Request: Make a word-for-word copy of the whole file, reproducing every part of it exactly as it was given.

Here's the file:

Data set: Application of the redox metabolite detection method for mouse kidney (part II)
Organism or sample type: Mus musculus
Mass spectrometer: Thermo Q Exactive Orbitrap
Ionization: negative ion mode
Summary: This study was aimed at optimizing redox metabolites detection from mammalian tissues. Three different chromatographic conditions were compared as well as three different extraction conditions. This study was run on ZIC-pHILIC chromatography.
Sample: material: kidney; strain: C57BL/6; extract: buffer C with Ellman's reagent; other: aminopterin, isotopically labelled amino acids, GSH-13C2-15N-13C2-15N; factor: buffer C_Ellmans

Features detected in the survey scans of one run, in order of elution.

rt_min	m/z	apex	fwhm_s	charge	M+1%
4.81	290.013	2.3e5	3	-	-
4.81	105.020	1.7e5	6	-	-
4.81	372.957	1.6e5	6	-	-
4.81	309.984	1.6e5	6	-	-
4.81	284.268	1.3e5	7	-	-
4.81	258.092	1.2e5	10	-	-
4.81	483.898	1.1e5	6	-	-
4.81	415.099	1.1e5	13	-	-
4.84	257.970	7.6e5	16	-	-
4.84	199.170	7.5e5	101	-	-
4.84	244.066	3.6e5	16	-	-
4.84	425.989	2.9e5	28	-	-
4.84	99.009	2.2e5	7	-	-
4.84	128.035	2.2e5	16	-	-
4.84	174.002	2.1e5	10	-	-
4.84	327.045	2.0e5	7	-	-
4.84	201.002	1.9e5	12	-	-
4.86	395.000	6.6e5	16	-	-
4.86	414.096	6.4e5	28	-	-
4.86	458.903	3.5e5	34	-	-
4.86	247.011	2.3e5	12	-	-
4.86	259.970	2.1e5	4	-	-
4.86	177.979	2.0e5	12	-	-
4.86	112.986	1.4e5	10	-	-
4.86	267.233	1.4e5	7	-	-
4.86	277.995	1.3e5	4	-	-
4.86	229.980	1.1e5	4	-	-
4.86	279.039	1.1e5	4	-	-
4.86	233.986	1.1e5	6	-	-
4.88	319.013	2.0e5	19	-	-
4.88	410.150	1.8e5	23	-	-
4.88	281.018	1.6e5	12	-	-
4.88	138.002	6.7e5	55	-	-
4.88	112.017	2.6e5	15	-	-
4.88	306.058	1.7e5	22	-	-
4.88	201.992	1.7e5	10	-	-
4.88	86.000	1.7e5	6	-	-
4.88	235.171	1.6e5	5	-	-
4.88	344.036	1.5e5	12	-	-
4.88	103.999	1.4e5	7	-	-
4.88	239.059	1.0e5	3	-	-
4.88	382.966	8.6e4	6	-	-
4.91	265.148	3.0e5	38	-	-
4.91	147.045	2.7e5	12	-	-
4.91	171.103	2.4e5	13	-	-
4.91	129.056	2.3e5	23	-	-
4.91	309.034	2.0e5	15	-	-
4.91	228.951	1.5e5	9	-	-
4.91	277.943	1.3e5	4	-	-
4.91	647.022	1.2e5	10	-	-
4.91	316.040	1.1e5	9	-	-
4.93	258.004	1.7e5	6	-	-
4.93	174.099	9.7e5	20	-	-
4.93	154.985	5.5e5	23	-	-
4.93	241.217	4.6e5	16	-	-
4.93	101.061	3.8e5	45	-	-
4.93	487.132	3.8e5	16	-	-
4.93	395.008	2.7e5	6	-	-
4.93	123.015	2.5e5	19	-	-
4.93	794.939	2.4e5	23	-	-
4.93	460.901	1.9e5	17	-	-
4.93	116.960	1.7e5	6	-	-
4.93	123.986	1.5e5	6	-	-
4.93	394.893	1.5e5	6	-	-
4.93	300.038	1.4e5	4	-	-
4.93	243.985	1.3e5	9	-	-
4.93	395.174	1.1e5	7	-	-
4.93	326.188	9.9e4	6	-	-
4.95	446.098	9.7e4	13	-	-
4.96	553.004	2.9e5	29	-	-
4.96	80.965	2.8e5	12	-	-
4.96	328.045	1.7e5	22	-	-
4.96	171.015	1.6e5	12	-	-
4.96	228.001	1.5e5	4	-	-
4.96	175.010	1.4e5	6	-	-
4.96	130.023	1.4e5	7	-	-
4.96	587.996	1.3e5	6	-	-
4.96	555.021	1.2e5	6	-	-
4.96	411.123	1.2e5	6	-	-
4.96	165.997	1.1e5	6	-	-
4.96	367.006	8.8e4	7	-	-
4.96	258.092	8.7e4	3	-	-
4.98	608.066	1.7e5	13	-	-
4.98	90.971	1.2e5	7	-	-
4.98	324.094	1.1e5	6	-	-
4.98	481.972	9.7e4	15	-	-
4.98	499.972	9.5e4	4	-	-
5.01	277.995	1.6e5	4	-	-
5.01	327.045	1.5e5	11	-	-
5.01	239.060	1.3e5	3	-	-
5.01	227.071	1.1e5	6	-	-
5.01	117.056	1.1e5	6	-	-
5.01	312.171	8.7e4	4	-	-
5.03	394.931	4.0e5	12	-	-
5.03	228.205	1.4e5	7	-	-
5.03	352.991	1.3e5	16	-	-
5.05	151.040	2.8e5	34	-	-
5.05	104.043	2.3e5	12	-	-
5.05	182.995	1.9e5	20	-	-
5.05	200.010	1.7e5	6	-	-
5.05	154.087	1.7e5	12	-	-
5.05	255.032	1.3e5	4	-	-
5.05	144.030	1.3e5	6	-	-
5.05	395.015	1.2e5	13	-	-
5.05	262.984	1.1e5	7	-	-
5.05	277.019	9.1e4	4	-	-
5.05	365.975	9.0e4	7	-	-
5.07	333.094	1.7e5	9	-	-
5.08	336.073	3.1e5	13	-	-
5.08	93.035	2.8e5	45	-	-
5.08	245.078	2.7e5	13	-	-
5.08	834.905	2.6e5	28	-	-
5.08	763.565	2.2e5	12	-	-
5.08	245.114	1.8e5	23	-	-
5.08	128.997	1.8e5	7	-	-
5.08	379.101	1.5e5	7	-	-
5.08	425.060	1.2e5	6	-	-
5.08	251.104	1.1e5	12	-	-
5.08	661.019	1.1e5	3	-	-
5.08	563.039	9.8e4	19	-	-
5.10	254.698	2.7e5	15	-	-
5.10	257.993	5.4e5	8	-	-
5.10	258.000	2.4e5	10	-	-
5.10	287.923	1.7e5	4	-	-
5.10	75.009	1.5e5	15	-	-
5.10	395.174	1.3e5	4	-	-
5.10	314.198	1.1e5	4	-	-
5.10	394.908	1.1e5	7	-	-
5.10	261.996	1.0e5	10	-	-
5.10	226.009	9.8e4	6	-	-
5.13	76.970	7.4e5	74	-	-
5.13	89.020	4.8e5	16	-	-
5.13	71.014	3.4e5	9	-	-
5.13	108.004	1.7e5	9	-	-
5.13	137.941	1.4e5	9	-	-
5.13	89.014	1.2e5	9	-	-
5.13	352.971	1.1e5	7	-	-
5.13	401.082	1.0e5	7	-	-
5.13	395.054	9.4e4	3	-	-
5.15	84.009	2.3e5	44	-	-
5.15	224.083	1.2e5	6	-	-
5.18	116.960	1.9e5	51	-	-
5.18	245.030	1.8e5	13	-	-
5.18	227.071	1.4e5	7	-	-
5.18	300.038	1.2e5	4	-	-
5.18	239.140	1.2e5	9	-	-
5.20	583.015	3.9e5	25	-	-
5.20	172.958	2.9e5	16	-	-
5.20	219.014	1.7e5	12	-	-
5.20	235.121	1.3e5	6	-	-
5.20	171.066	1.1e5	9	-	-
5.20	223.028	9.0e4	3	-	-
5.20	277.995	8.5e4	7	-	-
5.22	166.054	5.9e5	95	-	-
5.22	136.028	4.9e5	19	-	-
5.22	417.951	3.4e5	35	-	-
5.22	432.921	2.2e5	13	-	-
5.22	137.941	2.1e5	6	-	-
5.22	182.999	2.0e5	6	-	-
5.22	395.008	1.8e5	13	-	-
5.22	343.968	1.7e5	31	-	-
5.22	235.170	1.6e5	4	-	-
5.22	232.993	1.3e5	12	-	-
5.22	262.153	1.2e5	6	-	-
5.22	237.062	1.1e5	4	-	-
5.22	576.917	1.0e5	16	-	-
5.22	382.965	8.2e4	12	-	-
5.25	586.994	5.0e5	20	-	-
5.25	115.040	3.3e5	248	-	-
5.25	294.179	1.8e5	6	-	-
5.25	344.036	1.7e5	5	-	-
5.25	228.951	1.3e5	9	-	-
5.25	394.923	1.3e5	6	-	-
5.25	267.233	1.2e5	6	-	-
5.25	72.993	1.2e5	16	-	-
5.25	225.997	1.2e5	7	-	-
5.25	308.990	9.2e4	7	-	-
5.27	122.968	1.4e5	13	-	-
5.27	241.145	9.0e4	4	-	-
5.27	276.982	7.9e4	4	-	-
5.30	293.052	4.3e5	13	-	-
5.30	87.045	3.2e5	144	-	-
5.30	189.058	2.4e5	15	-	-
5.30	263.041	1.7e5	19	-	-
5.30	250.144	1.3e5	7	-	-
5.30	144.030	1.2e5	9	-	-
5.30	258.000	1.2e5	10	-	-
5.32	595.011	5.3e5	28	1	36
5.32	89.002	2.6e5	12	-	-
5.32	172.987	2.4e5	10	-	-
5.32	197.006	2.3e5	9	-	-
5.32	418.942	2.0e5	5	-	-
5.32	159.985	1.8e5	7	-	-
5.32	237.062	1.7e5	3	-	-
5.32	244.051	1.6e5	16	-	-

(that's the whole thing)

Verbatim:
Data set: Application of the redox metabolite detection method for mouse kidney (part II)
Organism or sample type: Mus musculus
Mass spectrometer: Thermo Q Exactive Orbitrap
Ionization: negative ion mode
Summary: This study was aimed at optimizing redox metabolites detection from mammalian tissues. Three different chromatographic conditions were compared as well as three different extraction conditions. This study was run on ZIC-pHILIC chromatography.
Sample: material: kidney; strain: C57BL/6; extract: buffer C with Ellman's reagent; other: aminopterin, isotopically labelled amino acids, GSH-13C2-15N-13C2-15N; factor: buffer C_Ellmans

Features detected in the survey scans of one run, in order of elution.

rt_min	m/z	apex	fwhm_s	charge	M+1%
4.81	290.013	2.3e5	3	-	-
4.81	105.020	1.7e5	6	-	-
4.81	372.957	1.6e5	6	-	-
4.81	309.984	1.6e5	6	-	-
4.81	284.268	1.3e5	7	-	-
4.81	258.092	1.2e5	10	-	-
4.81	483.898	1.1e5	6	-	-
4.81	415.099	1.1e5	13	-	-
4.84	257.970	7.6e5	16	-	-
4.84	199.170	7.5e5	101	-	-
4.84	244.066	3.6e5	16	-	-
4.84	425.989	2.9e5	28	-	-
4.84	99.009	2.2e5	7	-	-
4.84	128.035	2.2e5	16	-	-
4.84	174.002	2.1e5	10	-	-
4.84	327.045	2.0e5	7	-	-
4.84	201.002	1.9e5	12	-	-
4.86	395.000	6.6e5	16	-	-
4.86	414.096	6.4e5	28	-	-
4.86	458.903	3.5e5	34	-	-
4.86	247.011	2.3e5	12	-	-
4.86	259.970	2.1e5	4	-	-
4.86	177.979	2.0e5	12	-	-
4.86	112.986	1.4e5	10	-	-
4.86	267.233	1.4e5	7	-	-
4.86	277.995	1.3e5	4	-	-
4.86	229.980	1.1e5	4	-	-
4.86	279.039	1.1e5	4	-	-
4.86	233.986	1.1e5	6	-	-
4.88	319.013	2.0e5	19	-	-
4.88	410.150	1.8e5	23	-	-
4.88	281.018	1.6e5	12	-	-
4.88	138.002	6.7e5	55	-	-
4.88	112.017	2.6e5	15	-	-
4.88	306.058	1.7e5	22	-	-
4.88	201.992	1.7e5	10	-	-
4.88	86.000	1.7e5	6	-	-
4.88	235.171	1.6e5	5	-	-
4.88	344.036	1.5e5	12	-	-
4.88	103.999	1.4e5	7	-	-
4.88	239.059	1.0e5	3	-	-
4.88	382.966	8.6e4	6	-	-
4.91	265.148	3.0e5	38	-	-
4.91	147.045	2.7e5	12	-	-
4.91	171.103	2.4e5	13	-	-
4.91	129.056	2.3e5	23	-	-
4.91	309.034	2.0e5	15	-	-
4.91	228.951	1.5e5	9	-	-
4.91	277.943	1.3e5	4	-	-
4.91	647.022	1.2e5	10	-	-
4.91	316.040	1.1e5	9	-	-
4.93	258.004	1.7e5	6	-	-
4.93	174.099	9.7e5	20	-	-
4.93	154.985	5.5e5	23	-	-
4.93	241.217	4.6e5	16	-	-
4.93	101.061	3.8e5	45	-	-
4.93	487.132	3.8e5	16	-	-
4.93	395.008	2.7e5	6	-	-
4.93	123.015	2.5e5	19	-	-
4.93	794.939	2.4e5	23	-	-
4.93	460.901	1.9e5	17	-	-
4.93	116.960	1.7e5	6	-	-
4.93	123.986	1.5e5	6	-	-
4.93	394.893	1.5e5	6	-	-
4.93	300.038	1.4e5	4	-	-
4.93	243.985	1.3e5	9	-	-
4.93	395.174	1.1e5	7	-	-
4.93	326.188	9.9e4	6	-	-
4.95	446.098	9.7e4	13	-	-
4.96	553.004	2.9e5	29	-	-
4.96	80.965	2.8e5	12	-	-
4.96	328.045	1.7e5	22	-	-
4.96	171.015	1.6e5	12	-	-
4.96	228.001	1.5e5	4	-	-
4.96	175.010	1.4e5	6	-	-
4.96	130.023	1.4e5	7	-	-
4.96	587.996	1.3e5	6	-	-
4.96	555.021	1.2e5	6	-	-
4.96	411.123	1.2e5	6	-	-
4.96	165.997	1.1e5	6	-	-
4.96	367.006	8.8e4	7	-	-
4.96	258.092	8.7e4	3	-	-
4.98	608.066	1.7e5	13	-	-
4.98	90.971	1.2e5	7	-	-
4.98	324.094	1.1e5	6	-	-
4.98	481.972	9.7e4	15	-	-
4.98	499.972	9.5e4	4	-	-
5.01	277.995	1.6e5	4	-	-
5.01	327.045	1.5e5	11	-	-
5.01	239.060	1.3e5	3	-	-
5.01	227.071	1.1e5	6	-	-
5.01	117.056	1.1e5	6	-	-
5.01	312.171	8.7e4	4	-	-
5.03	394.931	4.0e5	12	-	-
5.03	228.205	1.4e5	7	-	-
5.03	352.991	1.3e5	16	-	-
5.05	151.040	2.8e5	34	-	-
5.05	104.043	2.3e5	12	-	-
5.05	182.995	1.9e5	20	-	-
5.05	200.010	1.7e5	6	-	-
5.05	154.087	1.7e5	12	-	-
5.05	255.032	1.3e5	4	-	-
5.05	144.030	1.3e5	6	-	-
5.05	395.015	1.2e5	13	-	-
5.05	262.984	1.1e5	7	-	-
5.05	277.019	9.1e4	4	-	-
5.05	365.975	9.0e4	7	-	-
5.07	333.094	1.7e5	9	-	-
5.08	336.073	3.1e5	13	-	-
5.08	93.035	2.8e5	45	-	-
5.08	245.078	2.7e5	13	-	-
5.08	834.905	2.6e5	28	-	-
5.08	763.565	2.2e5	12	-	-
5.08	245.114	1.8e5	23	-	-
5.08	128.997	1.8e5	7	-	-
5.08	379.101	1.5e5	7	-	-
5.08	425.060	1.2e5	6	-	-
5.08	251.104	1.1e5	12	-	-
5.08	661.019	1.1e5	3	-	-
5.08	563.039	9.8e4	19	-	-
5.10	254.698	2.7e5	15	-	-
5.10	257.993	5.4e5	8	-	-
5.10	258.000	2.4e5	10	-	-
5.10	287.923	1.7e5	4	-	-
5.10	75.009	1.5e5	15	-	-
5.10	395.174	1.3e5	4	-	-
5.10	314.198	1.1e5	4	-	-
5.10	394.908	1.1e5	7	-	-
5.10	261.996	1.0e5	10	-	-
5.10	226.009	9.8e4	6	-	-
5.13	76.970	7.4e5	74	-	-
5.13	89.020	4.8e5	16	-	-
5.13	71.014	3.4e5	9	-	-
5.13	108.004	1.7e5	9	-	-
5.13	137.941	1.4e5	9	-	-
5.13	89.014	1.2e5	9	-	-
5.13	352.971	1.1e5	7	-	-
5.13	401.082	1.0e5	7	-	-
5.13	395.054	9.4e4	3	-	-
5.15	84.009	2.3e5	44	-	-
5.15	224.083	1.2e5	6	-	-
5.18	116.960	1.9e5	51	-	-
5.18	245.030	1.8e5	13	-	-
5.18	227.071	1.4e5	7	-	-
5.18	300.038	1.2e5	4	-	-
5.18	239.140	1.2e5	9	-	-
5.20	583.015	3.9e5	25	-	-
5.20	172.958	2.9e5	16	-	-
5.20	219.014	1.7e5	12	-	-
5.20	235.121	1.3e5	6	-	-
5.20	171.066	1.1e5	9	-	-
5.20	223.028	9.0e4	3	-	-
5.20	277.995	8.5e4	7	-	-
5.22	166.054	5.9e5	95	-	-
5.22	136.028	4.9e5	19	-	-
5.22	417.951	3.4e5	35	-	-
5.22	432.921	2.2e5	13	-	-
5.22	137.941	2.1e5	6	-	-
5.22	182.999	2.0e5	6	-	-
5.22	395.008	1.8e5	13	-	-
5.22	343.968	1.7e5	31	-	-
5.22	235.170	1.6e5	4	-	-
5.22	232.993	1.3e5	12	-	-
5.22	262.153	1.2e5	6	-	-
5.22	237.062	1.1e5	4	-	-
5.22	576.917	1.0e5	16	-	-
5.22	382.965	8.2e4	12	-	-
5.25	586.994	5.0e5	20	-	-
5.25	115.040	3.3e5	248	-	-
5.25	294.179	1.8e5	6	-	-
5.25	344.036	1.7e5	5	-	-
5.25	228.951	1.3e5	9	-	-
5.25	394.923	1.3e5	6	-	-
5.25	267.233	1.2e5	6	-	-
5.25	72.993	1.2e5	16	-	-
5.25	225.997	1.2e5	7	-	-
5.25	308.990	9.2e4	7	-	-
5.27	122.968	1.4e5	13	-	-
5.27	241.145	9.0e4	4	-	-
5.27	276.982	7.9e4	4	-	-
5.30	293.052	4.3e5	13	-	-
5.30	87.045	3.2e5	144	-	-
5.30	189.058	2.4e5	15	-	-
5.30	263.041	1.7e5	19	-	-
5.30	250.144	1.3e5	7	-	-
5.30	144.030	1.2e5	9	-	-
5.30	258.000	1.2e5	10	-	-
5.32	595.011	5.3e5	28	1	36
5.32	89.002	2.6e5	12	-	-
5.32	172.987	2.4e5	10	-	-
5.32	197.006	2.3e5	9	-	-
5.32	418.942	2.0e5	5	-	-
5.32	159.985	1.8e5	7	-	-
5.32	237.062	1.7e5	3	-	-
5.32	244.051	1.6e5	16	-	-